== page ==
We spend a lot of time analysing the data from our users. From looking at the user stats, it’s clear that most people check for news on their phone at about 8:00am, before they go into work. And then again at 5:00pm, because it’s the end of the work day.
So we also educate Ryalto users to put their own company news up at the right time of day. We pull analytics stats and talk to our clients about shift patterns and what kind of news should go out when. So a lot of the time night staff have been forgotten by comms managers. So I suggest that they schedule a post for midnight to catch the night staff and the engagement goes through the roof.
A lot of this is around building new, useful habits, but also getting people into a productive routine. For example, on a Monday, we coach our leaders to start the week with a Motivational Monday post, Tuesday, do a Teams Tuesday post and so on. By doing this you are quickly building new engagement habits, but also your workforce know that now, on a Wednesday, if they go on, they’ll find their Wellbeing Wednesday content etc. That’s really, really important.
The type of content is critical too. It has to be something people can’t get elsewhere. It needs to have an exclusive edge. As an employee, I want news about the company that I work for and the other people in the workforce. So, like I said earlier, your wellbeing content is now exclusively on Ryalto and that’s the only place they go to get that knowledge and support. But they also go there if they want to get staff discounts and benefits and other good, exclusive content like that. Things like that really matter to people, so they soon develop the habit of looking regularly on Ryalto for that content. We work quite a lot on that kind of incentive-driven communication.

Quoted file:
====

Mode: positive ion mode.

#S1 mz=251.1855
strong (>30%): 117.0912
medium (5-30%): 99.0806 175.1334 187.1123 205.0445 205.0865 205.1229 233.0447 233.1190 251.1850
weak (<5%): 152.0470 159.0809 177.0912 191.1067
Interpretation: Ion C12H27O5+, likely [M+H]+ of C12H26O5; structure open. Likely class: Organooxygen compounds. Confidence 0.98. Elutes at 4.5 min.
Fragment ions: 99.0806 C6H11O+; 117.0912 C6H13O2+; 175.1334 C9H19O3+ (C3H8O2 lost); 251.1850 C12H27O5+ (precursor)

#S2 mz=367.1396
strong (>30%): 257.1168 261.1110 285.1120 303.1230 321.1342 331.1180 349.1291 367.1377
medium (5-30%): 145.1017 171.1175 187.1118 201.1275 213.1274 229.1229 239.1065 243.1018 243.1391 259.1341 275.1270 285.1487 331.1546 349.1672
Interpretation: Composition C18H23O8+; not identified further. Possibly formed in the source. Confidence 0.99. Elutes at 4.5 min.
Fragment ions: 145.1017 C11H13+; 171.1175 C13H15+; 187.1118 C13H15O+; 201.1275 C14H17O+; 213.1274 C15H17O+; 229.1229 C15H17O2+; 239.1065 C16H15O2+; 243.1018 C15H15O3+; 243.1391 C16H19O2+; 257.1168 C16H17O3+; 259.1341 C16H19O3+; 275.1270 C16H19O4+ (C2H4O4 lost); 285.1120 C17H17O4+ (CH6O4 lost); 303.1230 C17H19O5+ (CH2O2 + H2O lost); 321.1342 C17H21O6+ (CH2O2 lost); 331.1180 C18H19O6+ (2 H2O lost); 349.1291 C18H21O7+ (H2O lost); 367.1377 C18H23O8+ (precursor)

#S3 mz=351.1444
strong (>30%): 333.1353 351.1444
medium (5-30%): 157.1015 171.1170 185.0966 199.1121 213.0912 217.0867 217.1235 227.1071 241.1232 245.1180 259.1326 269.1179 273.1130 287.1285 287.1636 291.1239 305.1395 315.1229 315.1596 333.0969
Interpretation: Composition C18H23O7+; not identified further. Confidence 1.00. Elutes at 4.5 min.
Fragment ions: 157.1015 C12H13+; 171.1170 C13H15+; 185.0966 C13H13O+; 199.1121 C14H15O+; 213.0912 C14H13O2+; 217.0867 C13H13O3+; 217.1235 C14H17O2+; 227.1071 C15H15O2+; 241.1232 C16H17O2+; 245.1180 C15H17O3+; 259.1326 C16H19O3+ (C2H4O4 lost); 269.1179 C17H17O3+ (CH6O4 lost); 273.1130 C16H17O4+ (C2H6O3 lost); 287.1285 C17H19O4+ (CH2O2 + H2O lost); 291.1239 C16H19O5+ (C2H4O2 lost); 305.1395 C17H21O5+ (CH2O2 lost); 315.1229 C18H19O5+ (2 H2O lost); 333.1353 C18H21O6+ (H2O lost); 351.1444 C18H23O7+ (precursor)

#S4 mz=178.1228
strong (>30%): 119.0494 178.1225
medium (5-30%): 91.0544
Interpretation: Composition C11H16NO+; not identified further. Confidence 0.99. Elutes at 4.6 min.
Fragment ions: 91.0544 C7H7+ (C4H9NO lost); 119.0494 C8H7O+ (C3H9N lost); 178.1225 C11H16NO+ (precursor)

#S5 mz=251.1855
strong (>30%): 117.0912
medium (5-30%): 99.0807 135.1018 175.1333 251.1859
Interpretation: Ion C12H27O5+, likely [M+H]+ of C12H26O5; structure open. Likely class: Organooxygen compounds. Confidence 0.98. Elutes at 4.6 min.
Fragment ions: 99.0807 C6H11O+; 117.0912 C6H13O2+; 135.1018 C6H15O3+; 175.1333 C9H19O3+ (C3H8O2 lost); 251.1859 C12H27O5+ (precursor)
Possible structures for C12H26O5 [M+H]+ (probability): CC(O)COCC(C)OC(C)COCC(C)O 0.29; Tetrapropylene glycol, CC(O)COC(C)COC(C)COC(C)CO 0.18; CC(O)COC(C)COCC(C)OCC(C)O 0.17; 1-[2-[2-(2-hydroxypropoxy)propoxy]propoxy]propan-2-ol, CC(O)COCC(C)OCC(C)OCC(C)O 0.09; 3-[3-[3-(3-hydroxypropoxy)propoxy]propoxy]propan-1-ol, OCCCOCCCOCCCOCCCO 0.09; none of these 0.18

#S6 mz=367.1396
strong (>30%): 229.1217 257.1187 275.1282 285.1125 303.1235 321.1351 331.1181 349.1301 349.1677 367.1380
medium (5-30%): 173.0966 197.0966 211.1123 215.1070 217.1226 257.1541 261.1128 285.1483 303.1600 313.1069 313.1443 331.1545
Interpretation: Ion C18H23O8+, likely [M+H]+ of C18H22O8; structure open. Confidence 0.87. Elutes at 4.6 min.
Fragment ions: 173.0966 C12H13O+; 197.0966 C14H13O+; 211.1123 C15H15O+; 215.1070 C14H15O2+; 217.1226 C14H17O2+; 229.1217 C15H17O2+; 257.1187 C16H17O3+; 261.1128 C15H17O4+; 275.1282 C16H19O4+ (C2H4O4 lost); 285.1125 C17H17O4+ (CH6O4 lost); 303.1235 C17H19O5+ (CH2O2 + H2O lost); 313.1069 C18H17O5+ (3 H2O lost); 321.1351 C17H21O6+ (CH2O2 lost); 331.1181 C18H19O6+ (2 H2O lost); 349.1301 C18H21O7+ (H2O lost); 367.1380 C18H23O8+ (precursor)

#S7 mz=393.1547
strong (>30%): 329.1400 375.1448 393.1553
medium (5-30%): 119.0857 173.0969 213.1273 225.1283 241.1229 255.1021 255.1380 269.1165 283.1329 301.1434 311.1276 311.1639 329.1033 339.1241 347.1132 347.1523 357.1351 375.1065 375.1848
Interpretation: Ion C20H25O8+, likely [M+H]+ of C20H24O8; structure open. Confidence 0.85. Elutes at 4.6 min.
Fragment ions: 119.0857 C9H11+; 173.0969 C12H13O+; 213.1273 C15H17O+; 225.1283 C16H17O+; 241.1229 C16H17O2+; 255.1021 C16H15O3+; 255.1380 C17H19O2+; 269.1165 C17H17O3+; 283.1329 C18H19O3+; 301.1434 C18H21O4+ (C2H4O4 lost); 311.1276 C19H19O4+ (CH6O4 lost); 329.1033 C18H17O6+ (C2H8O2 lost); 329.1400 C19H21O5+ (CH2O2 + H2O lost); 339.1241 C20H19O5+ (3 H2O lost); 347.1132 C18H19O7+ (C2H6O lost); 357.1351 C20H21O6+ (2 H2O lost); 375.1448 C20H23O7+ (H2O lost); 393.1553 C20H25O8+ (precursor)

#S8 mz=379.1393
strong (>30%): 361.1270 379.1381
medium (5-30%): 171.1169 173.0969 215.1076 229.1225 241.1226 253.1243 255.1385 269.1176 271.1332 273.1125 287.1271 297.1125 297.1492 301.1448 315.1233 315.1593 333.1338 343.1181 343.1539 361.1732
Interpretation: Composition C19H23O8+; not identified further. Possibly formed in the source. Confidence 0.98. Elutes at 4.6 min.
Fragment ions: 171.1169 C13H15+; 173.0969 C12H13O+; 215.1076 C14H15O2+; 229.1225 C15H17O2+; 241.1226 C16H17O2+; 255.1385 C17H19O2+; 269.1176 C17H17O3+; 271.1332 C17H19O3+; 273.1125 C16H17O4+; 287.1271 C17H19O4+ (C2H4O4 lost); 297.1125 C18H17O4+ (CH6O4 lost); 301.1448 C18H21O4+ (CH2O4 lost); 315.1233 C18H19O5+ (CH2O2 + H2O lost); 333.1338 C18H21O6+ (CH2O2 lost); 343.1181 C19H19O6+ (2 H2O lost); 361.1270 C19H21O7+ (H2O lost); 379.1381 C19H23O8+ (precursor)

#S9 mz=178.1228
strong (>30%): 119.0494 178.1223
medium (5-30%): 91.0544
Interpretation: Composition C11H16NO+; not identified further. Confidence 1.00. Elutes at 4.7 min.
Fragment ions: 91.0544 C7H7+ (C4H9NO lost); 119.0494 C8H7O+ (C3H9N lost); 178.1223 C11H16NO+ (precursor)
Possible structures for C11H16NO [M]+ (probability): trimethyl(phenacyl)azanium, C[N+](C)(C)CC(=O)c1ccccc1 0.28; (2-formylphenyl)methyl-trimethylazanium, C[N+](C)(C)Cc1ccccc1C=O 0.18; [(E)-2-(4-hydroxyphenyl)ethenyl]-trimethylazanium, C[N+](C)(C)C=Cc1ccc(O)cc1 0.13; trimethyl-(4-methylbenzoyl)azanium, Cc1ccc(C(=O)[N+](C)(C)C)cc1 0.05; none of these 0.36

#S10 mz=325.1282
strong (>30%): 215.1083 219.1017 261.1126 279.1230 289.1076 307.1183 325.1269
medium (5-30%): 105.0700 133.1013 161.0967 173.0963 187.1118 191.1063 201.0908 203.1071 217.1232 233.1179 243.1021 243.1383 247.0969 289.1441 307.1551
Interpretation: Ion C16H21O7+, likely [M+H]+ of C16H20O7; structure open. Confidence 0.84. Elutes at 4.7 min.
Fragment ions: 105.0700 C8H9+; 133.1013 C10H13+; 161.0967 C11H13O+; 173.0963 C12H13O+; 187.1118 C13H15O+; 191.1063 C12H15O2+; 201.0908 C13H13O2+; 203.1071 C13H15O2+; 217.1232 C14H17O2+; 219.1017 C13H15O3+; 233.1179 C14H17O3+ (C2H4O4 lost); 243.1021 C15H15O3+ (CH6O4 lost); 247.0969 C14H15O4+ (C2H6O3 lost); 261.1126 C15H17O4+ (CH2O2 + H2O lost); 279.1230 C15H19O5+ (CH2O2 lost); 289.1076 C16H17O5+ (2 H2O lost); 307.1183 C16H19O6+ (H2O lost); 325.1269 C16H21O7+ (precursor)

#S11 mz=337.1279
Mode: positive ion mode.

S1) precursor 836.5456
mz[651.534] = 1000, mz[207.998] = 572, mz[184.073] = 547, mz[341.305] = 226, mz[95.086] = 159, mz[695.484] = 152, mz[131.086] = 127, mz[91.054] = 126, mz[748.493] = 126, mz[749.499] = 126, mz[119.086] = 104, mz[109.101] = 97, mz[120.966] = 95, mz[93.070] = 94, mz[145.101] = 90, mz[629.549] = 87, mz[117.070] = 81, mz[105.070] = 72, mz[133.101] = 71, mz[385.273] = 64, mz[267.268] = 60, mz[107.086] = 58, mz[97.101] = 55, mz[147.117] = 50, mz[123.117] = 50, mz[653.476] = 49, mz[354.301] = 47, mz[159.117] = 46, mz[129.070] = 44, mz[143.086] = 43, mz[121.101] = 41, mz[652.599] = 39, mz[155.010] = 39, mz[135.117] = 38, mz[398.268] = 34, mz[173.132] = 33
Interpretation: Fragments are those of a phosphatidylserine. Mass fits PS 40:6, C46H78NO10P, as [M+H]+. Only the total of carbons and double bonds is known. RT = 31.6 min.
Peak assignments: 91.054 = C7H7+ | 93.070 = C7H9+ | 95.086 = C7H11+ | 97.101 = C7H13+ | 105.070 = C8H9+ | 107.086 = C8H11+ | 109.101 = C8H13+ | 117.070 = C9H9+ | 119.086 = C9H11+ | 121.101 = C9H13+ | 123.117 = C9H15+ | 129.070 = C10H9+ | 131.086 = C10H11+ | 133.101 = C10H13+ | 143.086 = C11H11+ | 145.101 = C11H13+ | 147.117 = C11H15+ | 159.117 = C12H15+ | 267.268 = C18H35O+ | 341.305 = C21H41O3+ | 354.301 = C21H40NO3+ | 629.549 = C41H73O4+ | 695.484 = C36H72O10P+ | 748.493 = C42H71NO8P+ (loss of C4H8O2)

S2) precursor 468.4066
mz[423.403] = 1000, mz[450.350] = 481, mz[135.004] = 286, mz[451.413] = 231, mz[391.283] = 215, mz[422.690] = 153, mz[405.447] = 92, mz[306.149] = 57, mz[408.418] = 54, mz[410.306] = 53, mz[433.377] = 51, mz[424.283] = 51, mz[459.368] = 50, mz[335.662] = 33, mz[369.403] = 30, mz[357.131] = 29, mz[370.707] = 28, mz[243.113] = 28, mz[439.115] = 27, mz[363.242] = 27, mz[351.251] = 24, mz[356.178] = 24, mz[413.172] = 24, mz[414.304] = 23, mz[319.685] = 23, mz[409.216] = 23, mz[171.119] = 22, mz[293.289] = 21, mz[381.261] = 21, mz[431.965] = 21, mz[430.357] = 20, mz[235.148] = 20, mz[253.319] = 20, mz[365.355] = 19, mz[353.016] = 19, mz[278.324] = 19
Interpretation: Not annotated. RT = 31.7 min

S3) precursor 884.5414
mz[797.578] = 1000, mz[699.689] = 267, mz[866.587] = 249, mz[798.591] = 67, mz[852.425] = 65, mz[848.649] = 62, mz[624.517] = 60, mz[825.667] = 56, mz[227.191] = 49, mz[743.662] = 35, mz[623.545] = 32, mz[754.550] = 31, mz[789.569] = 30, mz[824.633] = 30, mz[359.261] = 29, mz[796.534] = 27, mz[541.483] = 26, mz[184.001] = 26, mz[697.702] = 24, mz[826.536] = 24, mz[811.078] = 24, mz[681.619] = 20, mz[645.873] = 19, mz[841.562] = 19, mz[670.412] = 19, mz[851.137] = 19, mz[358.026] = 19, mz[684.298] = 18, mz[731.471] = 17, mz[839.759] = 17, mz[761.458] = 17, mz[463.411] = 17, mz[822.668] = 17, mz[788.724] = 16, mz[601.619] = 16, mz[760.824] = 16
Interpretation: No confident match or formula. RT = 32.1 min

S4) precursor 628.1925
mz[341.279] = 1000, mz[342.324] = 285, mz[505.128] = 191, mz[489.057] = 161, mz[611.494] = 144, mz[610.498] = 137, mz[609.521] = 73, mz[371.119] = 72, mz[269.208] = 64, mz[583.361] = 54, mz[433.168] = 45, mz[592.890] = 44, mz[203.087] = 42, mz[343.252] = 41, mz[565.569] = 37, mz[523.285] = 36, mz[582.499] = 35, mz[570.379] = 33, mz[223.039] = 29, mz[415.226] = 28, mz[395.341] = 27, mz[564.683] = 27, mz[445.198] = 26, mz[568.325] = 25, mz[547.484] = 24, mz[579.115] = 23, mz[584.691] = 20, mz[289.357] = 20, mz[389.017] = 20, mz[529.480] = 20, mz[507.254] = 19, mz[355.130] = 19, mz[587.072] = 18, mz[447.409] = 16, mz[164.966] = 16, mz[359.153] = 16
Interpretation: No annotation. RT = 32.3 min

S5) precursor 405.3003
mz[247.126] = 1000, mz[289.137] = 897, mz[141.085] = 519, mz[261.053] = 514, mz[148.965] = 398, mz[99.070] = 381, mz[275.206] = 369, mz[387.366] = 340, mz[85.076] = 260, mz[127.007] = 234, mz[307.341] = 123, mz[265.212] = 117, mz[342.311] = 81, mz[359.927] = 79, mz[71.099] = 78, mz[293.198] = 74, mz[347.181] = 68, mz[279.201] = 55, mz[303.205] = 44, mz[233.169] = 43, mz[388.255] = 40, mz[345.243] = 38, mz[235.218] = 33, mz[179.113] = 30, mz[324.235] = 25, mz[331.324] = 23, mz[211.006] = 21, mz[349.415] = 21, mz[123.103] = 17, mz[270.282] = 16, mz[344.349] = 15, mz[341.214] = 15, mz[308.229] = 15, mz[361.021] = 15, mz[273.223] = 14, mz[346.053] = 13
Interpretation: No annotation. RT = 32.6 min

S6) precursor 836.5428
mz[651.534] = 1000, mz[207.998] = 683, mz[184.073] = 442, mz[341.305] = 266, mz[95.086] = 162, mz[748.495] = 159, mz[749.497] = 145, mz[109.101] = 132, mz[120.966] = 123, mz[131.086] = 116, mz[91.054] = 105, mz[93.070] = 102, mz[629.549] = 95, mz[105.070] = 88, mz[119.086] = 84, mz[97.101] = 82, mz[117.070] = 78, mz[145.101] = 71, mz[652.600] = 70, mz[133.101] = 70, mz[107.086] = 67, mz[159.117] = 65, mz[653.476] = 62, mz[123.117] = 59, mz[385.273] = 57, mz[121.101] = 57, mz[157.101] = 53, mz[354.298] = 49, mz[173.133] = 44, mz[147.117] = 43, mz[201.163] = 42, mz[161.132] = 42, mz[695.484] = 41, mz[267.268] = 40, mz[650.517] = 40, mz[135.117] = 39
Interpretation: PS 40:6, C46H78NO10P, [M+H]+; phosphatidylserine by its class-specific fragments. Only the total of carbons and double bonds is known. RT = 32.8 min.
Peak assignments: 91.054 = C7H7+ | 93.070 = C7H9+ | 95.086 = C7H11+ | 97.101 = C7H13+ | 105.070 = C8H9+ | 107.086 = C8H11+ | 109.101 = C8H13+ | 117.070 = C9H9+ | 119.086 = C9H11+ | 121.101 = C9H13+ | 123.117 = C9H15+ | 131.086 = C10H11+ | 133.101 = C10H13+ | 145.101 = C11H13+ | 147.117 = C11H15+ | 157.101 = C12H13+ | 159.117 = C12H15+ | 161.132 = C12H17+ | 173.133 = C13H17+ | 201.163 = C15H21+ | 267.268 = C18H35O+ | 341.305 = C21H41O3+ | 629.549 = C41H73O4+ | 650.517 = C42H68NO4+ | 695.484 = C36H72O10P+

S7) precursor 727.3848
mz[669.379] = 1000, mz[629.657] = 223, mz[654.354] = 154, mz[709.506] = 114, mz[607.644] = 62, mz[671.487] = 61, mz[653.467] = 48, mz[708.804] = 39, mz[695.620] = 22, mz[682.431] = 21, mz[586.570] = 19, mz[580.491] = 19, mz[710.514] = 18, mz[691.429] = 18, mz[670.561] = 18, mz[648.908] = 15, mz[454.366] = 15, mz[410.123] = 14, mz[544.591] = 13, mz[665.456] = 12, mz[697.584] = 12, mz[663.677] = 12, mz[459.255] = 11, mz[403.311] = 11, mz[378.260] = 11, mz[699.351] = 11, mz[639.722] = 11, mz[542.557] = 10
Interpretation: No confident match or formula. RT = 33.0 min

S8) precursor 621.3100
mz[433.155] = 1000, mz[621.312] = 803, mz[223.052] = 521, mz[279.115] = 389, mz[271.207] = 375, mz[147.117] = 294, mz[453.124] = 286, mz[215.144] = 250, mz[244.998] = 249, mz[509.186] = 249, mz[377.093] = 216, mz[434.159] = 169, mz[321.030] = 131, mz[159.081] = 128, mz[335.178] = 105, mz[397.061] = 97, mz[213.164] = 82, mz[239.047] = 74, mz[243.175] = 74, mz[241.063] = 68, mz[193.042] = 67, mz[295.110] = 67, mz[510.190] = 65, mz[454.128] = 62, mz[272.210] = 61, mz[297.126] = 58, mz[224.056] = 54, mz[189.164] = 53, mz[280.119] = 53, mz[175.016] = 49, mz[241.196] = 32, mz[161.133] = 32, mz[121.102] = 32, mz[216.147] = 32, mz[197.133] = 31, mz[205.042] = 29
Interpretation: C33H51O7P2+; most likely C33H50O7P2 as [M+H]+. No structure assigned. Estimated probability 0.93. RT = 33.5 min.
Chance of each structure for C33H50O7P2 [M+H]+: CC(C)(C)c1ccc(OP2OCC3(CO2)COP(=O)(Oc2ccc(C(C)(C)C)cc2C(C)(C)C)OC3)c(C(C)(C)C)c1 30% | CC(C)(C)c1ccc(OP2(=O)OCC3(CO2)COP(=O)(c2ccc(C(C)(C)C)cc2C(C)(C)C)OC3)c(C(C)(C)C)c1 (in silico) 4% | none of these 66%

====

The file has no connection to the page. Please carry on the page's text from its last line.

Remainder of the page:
So is it important that Ryalto is associated with good news?
Gemma: Yes. I always tell colleagues that good communication and engagement is all about hearts and minds. Why would I read through Ryalto in my own time? I’d read it because it offers value to me. Where we see low engagement is when our leaders haven’t understood this. They’re filling the newsfeed with policies and procedure updates; you haven’t done your mandatory training; you need to wash your hands more and things like that. So that’s when I help our clients and suggest that, yes, you can put that on there but it has to be amongst the useful content. You know, we need to have 80% positive, 20% instructional content. You have to get that balance right.
Also, people need a balance, they want to hear from their leaders but they also want to hear from their peers. The right kind of communication amongst peers often encourages innovation too.
It’s the same in some of our care home settings. One of our clients call their posts ‘Magic Moments’ and carers share those posts with each other, sharing news about special moments with the people they care for, or even great moments with other carers. That really does encourage good habits, positivity, celebration and creativity around ideas for caring. People say, ‘Oh wow, I could do that too.’ It’s really engaging for them.
Even though sometimes companies have bought Ryalto to communicate corporate news primarily, we show them that successful communication and staff happiness starts with useful, focused and engaging posts on Ryalto.